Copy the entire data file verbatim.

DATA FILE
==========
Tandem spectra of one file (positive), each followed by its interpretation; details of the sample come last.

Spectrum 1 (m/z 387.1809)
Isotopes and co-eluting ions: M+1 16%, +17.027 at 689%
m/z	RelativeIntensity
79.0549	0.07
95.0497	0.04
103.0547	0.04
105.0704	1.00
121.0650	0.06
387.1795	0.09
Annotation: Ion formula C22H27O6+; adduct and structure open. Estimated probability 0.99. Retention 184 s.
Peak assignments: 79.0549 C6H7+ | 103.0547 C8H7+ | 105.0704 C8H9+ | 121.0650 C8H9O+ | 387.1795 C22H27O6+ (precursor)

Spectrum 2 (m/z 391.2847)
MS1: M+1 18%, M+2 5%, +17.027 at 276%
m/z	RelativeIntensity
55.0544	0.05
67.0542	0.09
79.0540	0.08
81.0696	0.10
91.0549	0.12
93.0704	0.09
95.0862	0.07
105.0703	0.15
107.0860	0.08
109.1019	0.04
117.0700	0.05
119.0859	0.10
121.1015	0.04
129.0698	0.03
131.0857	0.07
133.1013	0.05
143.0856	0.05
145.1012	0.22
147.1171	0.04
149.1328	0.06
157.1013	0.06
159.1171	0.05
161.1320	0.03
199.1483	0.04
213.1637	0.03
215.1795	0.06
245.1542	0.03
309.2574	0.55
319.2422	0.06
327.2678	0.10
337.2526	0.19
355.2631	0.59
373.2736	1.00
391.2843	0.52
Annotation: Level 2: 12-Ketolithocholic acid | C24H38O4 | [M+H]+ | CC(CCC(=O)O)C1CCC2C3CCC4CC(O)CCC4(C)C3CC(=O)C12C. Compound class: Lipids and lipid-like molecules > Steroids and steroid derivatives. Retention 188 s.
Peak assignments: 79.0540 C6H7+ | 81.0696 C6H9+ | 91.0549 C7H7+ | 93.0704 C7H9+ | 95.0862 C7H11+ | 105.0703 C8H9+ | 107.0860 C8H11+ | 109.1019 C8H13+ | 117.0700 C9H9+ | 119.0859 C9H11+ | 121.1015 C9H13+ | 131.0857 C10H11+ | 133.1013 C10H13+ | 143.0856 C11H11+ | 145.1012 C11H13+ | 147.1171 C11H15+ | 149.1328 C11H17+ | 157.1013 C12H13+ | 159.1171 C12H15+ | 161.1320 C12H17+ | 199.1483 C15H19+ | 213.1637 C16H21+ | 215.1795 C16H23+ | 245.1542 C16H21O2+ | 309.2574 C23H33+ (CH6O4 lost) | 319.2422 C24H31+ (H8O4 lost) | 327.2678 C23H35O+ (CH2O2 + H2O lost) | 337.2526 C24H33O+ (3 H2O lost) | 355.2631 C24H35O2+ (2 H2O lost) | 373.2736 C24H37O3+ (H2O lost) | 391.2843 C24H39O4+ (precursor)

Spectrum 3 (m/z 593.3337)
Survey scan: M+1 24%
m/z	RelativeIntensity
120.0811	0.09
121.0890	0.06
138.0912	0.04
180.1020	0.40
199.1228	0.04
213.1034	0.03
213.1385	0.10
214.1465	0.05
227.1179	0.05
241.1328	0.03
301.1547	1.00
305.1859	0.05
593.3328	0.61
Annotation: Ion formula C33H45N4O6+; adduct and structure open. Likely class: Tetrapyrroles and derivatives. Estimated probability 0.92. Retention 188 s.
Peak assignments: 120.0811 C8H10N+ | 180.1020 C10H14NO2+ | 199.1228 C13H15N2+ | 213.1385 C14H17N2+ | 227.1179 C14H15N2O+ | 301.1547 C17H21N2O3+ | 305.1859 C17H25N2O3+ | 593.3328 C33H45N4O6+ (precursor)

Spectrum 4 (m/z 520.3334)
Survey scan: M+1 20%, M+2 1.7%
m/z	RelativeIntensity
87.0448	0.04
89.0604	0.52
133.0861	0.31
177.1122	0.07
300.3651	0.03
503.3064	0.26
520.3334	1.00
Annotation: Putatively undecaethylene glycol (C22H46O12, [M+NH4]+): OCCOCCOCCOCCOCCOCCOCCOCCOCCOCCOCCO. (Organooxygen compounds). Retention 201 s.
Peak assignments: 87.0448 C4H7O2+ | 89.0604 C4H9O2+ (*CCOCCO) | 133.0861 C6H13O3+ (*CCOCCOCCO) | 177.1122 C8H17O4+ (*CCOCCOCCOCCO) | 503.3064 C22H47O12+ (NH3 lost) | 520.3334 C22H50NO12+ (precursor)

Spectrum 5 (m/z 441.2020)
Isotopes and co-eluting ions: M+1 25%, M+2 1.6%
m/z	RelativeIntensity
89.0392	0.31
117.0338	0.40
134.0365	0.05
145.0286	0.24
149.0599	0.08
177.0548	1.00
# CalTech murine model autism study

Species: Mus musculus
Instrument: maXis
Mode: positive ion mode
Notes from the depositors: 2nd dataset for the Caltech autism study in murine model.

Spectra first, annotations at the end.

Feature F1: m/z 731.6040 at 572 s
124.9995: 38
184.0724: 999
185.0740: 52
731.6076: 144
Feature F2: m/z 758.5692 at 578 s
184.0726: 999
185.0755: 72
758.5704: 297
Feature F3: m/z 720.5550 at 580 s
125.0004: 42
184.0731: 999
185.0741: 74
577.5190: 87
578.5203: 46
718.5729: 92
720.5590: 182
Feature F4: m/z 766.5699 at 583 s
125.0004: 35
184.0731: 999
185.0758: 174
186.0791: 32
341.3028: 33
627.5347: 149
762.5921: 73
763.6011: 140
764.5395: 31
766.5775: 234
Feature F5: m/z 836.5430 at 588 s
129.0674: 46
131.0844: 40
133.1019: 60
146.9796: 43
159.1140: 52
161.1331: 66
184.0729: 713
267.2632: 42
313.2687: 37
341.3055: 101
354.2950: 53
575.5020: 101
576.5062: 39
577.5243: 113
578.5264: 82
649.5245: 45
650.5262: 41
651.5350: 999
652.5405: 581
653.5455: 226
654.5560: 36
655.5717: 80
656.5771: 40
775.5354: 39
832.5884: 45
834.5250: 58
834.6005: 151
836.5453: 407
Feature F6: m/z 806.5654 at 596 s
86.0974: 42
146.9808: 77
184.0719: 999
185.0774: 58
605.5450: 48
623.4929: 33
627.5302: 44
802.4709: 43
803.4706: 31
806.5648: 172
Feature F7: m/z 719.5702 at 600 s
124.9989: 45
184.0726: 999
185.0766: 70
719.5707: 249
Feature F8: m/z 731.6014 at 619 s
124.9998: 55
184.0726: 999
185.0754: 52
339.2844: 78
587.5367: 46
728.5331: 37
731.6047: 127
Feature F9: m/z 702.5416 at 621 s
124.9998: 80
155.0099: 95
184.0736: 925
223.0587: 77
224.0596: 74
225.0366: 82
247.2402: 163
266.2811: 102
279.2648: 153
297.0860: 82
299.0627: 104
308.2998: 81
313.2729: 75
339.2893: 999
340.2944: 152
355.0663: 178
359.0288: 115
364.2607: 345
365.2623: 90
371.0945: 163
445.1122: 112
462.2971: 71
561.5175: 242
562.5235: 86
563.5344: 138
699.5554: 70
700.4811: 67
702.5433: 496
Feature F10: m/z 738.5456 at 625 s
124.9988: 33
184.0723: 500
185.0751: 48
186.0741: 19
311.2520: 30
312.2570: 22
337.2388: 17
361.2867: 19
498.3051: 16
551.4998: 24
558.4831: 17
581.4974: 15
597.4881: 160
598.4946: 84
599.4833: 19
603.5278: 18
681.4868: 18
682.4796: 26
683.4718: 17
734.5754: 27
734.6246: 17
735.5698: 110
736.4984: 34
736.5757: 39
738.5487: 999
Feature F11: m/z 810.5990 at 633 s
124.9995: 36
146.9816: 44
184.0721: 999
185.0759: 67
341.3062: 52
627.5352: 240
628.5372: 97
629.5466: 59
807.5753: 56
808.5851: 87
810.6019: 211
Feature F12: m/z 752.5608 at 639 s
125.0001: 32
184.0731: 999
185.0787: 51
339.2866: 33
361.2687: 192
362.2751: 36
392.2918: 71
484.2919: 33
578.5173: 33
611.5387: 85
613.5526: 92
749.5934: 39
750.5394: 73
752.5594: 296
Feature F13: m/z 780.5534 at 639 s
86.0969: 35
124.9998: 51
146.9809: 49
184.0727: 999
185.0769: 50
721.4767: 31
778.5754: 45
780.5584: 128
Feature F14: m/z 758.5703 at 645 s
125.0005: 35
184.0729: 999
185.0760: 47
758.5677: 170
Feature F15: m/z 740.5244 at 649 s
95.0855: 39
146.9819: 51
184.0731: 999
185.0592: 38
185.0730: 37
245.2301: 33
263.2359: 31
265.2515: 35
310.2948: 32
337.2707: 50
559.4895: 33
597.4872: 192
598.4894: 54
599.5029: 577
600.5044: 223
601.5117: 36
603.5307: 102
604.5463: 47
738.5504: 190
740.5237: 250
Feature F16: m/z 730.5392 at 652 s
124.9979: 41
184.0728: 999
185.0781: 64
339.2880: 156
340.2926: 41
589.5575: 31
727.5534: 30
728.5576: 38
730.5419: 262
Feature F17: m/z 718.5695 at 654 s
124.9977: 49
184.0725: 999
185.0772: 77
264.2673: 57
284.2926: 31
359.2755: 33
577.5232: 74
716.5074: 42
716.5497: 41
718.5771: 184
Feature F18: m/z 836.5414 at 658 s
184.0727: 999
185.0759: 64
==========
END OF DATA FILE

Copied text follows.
Tandem spectra of one file (positive), each followed by its interpretation; details of the sample come last.

Spectrum 1 (m/z 387.1809)
Isotopes and co-eluting ions: M+1 16%, +17.027 at 689%
m/z	RelativeIntensity
79.0549	0.07
95.0497	0.04
103.0547	0.04
105.0704	1.00
121.0650	0.06
387.1795	0.09
Annotation: Ion formula C22H27O6+; adduct and structure open. Estimated probability 0.99. Retention 184 s.
Peak assignments: 79.0549 C6H7+ | 103.0547 C8H7+ | 105.0704 C8H9+ | 121.0650 C8H9O+ | 387.1795 C22H27O6+ (precursor)

Spectrum 2 (m/z 391.2847)
MS1: M+1 18%, M+2 5%, +17.027 at 276%
m/z	RelativeIntensity
55.0544	0.05
67.0542	0.09
79.0540	0.08
81.0696	0.10
91.0549	0.12
93.0704	0.09
95.0862	0.07
105.0703	0.15
107.0860	0.08
109.1019	0.04
117.0700	0.05
119.0859	0.10
121.1015	0.04
129.0698	0.03
131.0857	0.07
133.1013	0.05
143.0856	0.05
145.1012	0.22
147.1171	0.04
149.1328	0.06
157.1013	0.06
159.1171	0.05
161.1320	0.03
199.1483	0.04
213.1637	0.03
215.1795	0.06
245.1542	0.03
309.2574	0.55
319.2422	0.06
327.2678	0.10
337.2526	0.19
355.2631	0.59
373.2736	1.00
391.2843	0.52
Annotation: Level 2: 12-Ketolithocholic acid | C24H38O4 | [M+H]+ | CC(CCC(=O)O)C1CCC2C3CCC4CC(O)CCC4(C)C3CC(=O)C12C. Compound class: Lipids and lipid-like molecules > Steroids and steroid derivatives. Retention 188 s.
Peak assignments: 79.0540 C6H7+ | 81.0696 C6H9+ | 91.0549 C7H7+ | 93.0704 C7H9+ | 95.0862 C7H11+ | 105.0703 C8H9+ | 107.0860 C8H11+ | 109.1019 C8H13+ | 117.0700 C9H9+ | 119.0859 C9H11+ | 121.1015 C9H13+ | 131.0857 C10H11+ | 133.1013 C10H13+ | 143.0856 C11H11+ | 145.1012 C11H13+ | 147.1171 C11H15+ | 149.1328 C11H17+ | 157.1013 C12H13+ | 159.1171 C12H15+ | 161.1320 C12H17+ | 199.1483 C15H19+ | 213.1637 C16H21+ | 215.1795 C16H23+ | 245.1542 C16H21O2+ | 309.2574 C23H33+ (CH6O4 lost) | 319.2422 C24H31+ (H8O4 lost) | 327.2678 C23H35O+ (CH2O2 + H2O lost) | 337.2526 C24H33O+ (3 H2O lost) | 355.2631 C24H35O2+ (2 H2O lost) | 373.2736 C24H37O3+ (H2O lost) | 391.2843 C24H39O4+ (precursor)

Spectrum 3 (m/z 593.3337)
Survey scan: M+1 24%
m/z	RelativeIntensity
120.0811	0.09
121.0890	0.06
138.0912	0.04
180.1020	0.40
199.1228	0.04
213.1034	0.03
213.1385	0.10
214.1465	0.05
227.1179	0.05
241.1328	0.03
301.1547	1.00
305.1859	0.05
593.3328	0.61
Annotation: Ion formula C33H45N4O6+; adduct and structure open. Likely class: Tetrapyrroles and derivatives. Estimated probability 0.92. Retention 188 s.
Peak assignments: 120.0811 C8H10N+ | 180.1020 C10H14NO2+ | 199.1228 C13H15N2+ | 213.1385 C14H17N2+ | 227.1179 C14H15N2O+ | 301.1547 C17H21N2O3+ | 305.1859 C17H25N2O3+ | 593.3328 C33H45N4O6+ (precursor)

Spectrum 4 (m/z 520.3334)
Survey scan: M+1 20%, M+2 1.7%
m/z	RelativeIntensity
87.0448	0.04
89.0604	0.52
133.0861	0.31
177.1122	0.07
300.3651	0.03
503.3064	0.26
520.3334	1.00
Annotation: Putatively undecaethylene glycol (C22H46O12, [M+NH4]+): OCCOCCOCCOCCOCCOCCOCCOCCOCCOCCOCCO. (Organooxygen compounds). Retention 201 s.
Peak assignments: 87.0448 C4H7O2+ | 89.0604 C4H9O2+ (*CCOCCO) | 133.0861 C6H13O3+ (*CCOCCOCCO) | 177.1122 C8H17O4+ (*CCOCCOCCOCCO) | 503.3064 C22H47O12+ (NH3 lost) | 520.3334 C22H50NO12+ (precursor)

Spectrum 5 (m/z 441.2020)
Isotopes and co-eluting ions: M+1 25%, M+2 1.6%
m/z	RelativeIntensity
89.0392	0.31
117.0338	0.40
134.0365	0.05
145.0286	0.24
149.0599	0.08
177.0548	1.00
# CalTech murine model autism study

Species: Mus musculus
Instrument: maXis
Mode: positive ion mode
Notes from the depositors: 2nd dataset for the Caltech autism study in murine model.

Spectra first, annotations at the end.

Feature F1: m/z 731.6040 at 572 s
124.9995: 38
184.0724: 999
185.0740: 52
731.6076: 144
Feature F2: m/z 758.5692 at 578 s
184.0726: 999
185.0755: 72
758.5704: 297
Feature F3: m/z 720.5550 at 580 s
125.0004: 42
184.0731: 999
185.0741: 74
577.5190: 87
578.5203: 46
718.5729: 92
720.5590: 182
Feature F4: m/z 766.5699 at 583 s
125.0004: 35
184.0731: 999
185.0758: 174
186.0791: 32
341.3028: 33
627.5347: 149
762.5921: 73
763.6011: 140
764.5395: 31
766.5775: 234
Feature F5: m/z 836.5430 at 588 s
129.0674: 46
131.0844: 40
133.1019: 60
146.9796: 43
159.1140: 52
161.1331: 66
184.0729: 713
267.2632: 42
313.2687: 37
341.3055: 101
354.2950: 53
575.5020: 101
576.5062: 39
577.5243: 113
578.5264: 82
649.5245: 45
650.5262: 41
651.5350: 999
652.5405: 581
653.5455: 226
654.5560: 36
655.5717: 80
656.5771: 40
775.5354: 39
832.5884: 45
834.5250: 58
834.6005: 151
836.5453: 407
Feature F6: m/z 806.5654 at 596 s
86.0974: 42
146.9808: 77
184.0719: 999
185.0774: 58
605.5450: 48
623.4929: 33
627.5302: 44
802.4709: 43
803.4706: 31
806.5648: 172
Feature F7: m/z 719.5702 at 600 s
124.9989: 45
184.0726: 999
185.0766: 70
719.5707: 249
Feature F8: m/z 731.6014 at 619 s
124.9998: 55
184.0726: 999
185.0754: 52
339.2844: 78
587.5367: 46
728.5331: 37
731.6047: 127
Feature F9: m/z 702.5416 at 621 s
124.9998: 80
155.0099: 95
184.0736: 925
223.0587: 77
224.0596: 74
225.0366: 82
247.2402: 163
266.2811: 102
279.2648: 153
297.0860: 82
299.0627: 104
308.2998: 81
313.2729: 75
339.2893: 999
340.2944: 152
355.0663: 178
359.0288: 115
364.2607: 345
365.2623: 90
371.0945: 163
445.1122: 112
462.2971: 71
561.5175: 242
562.5235: 86
563.5344: 138
699.5554: 70
700.4811: 67
702.5433: 496
Feature F10: m/z 738.5456 at 625 s
124.9988: 33
184.0723: 500
185.0751: 48
186.0741: 19
311.2520: 30
312.2570: 22
337.2388: 17
361.2867: 19
498.3051: 16
551.4998: 24
558.4831: 17
581.4974: 15
597.4881: 160
598.4946: 84
599.4833: 19
603.5278: 18
681.4868: 18
682.4796: 26
683.4718: 17
734.5754: 27
734.6246: 17
735.5698: 110
736.4984: 34
736.5757: 39
738.5487: 999
Feature F11: m/z 810.5990 at 633 s
124.9995: 36
146.9816: 44
184.0721: 999
185.0759: 67
341.3062: 52
627.5352: 240
628.5372: 97
629.5466: 59
807.5753: 56
808.5851: 87
810.6019: 211
Feature F12: m/z 752.5608 at 639 s
125.0001: 32
184.0731: 999
185.0787: 51
339.2866: 33
361.2687: 192
362.2751: 36
392.2918: 71
484.2919: 33
578.5173: 33
611.5387: 85
613.5526: 92
749.5934: 39
750.5394: 73
752.5594: 296
Feature F13: m/z 780.5534 at 639 s
86.0969: 35
124.9998: 51
146.9809: 49
184.0727: 999
185.0769: 50
721.4767: 31
778.5754: 45
780.5584: 128
Feature F14: m/z 758.5703 at 645 s
125.0005: 35
184.0729: 999
185.0760: 47
758.5677: 170
Feature F15: m/z 740.5244 at 649 s
95.0855: 39
146.9819: 51
184.0731: 999
185.0592: 38
185.0730: 37
245.2301: 33
263.2359: 31
265.2515: 35
310.2948: 32
337.2707: 50
559.4895: 33
597.4872: 192
598.4894: 54
599.5029: 577
600.5044: 223
601.5117: 36
603.5307: 102
604.5463: 47
738.5504: 190
740.5237: 250
Feature F16: m/z 730.5392 at 652 s
124.9979: 41
184.0728: 999
185.0781: 64
339.2880: 156
340.2926: 41
589.5575: 31
727.5534: 30
728.5576: 38
730.5419: 262
Feature F17: m/z 718.5695 at 654 s
124.9977: 49
184.0725: 999
185.0772: 77
264.2673: 57
284.2926: 31
359.2755: 33
577.5232: 74
716.5074: 42
716.5497: 41
718.5771: 184
Feature F18: m/z 836.5414 at 658 s
184.0727: 999
185.0759: 64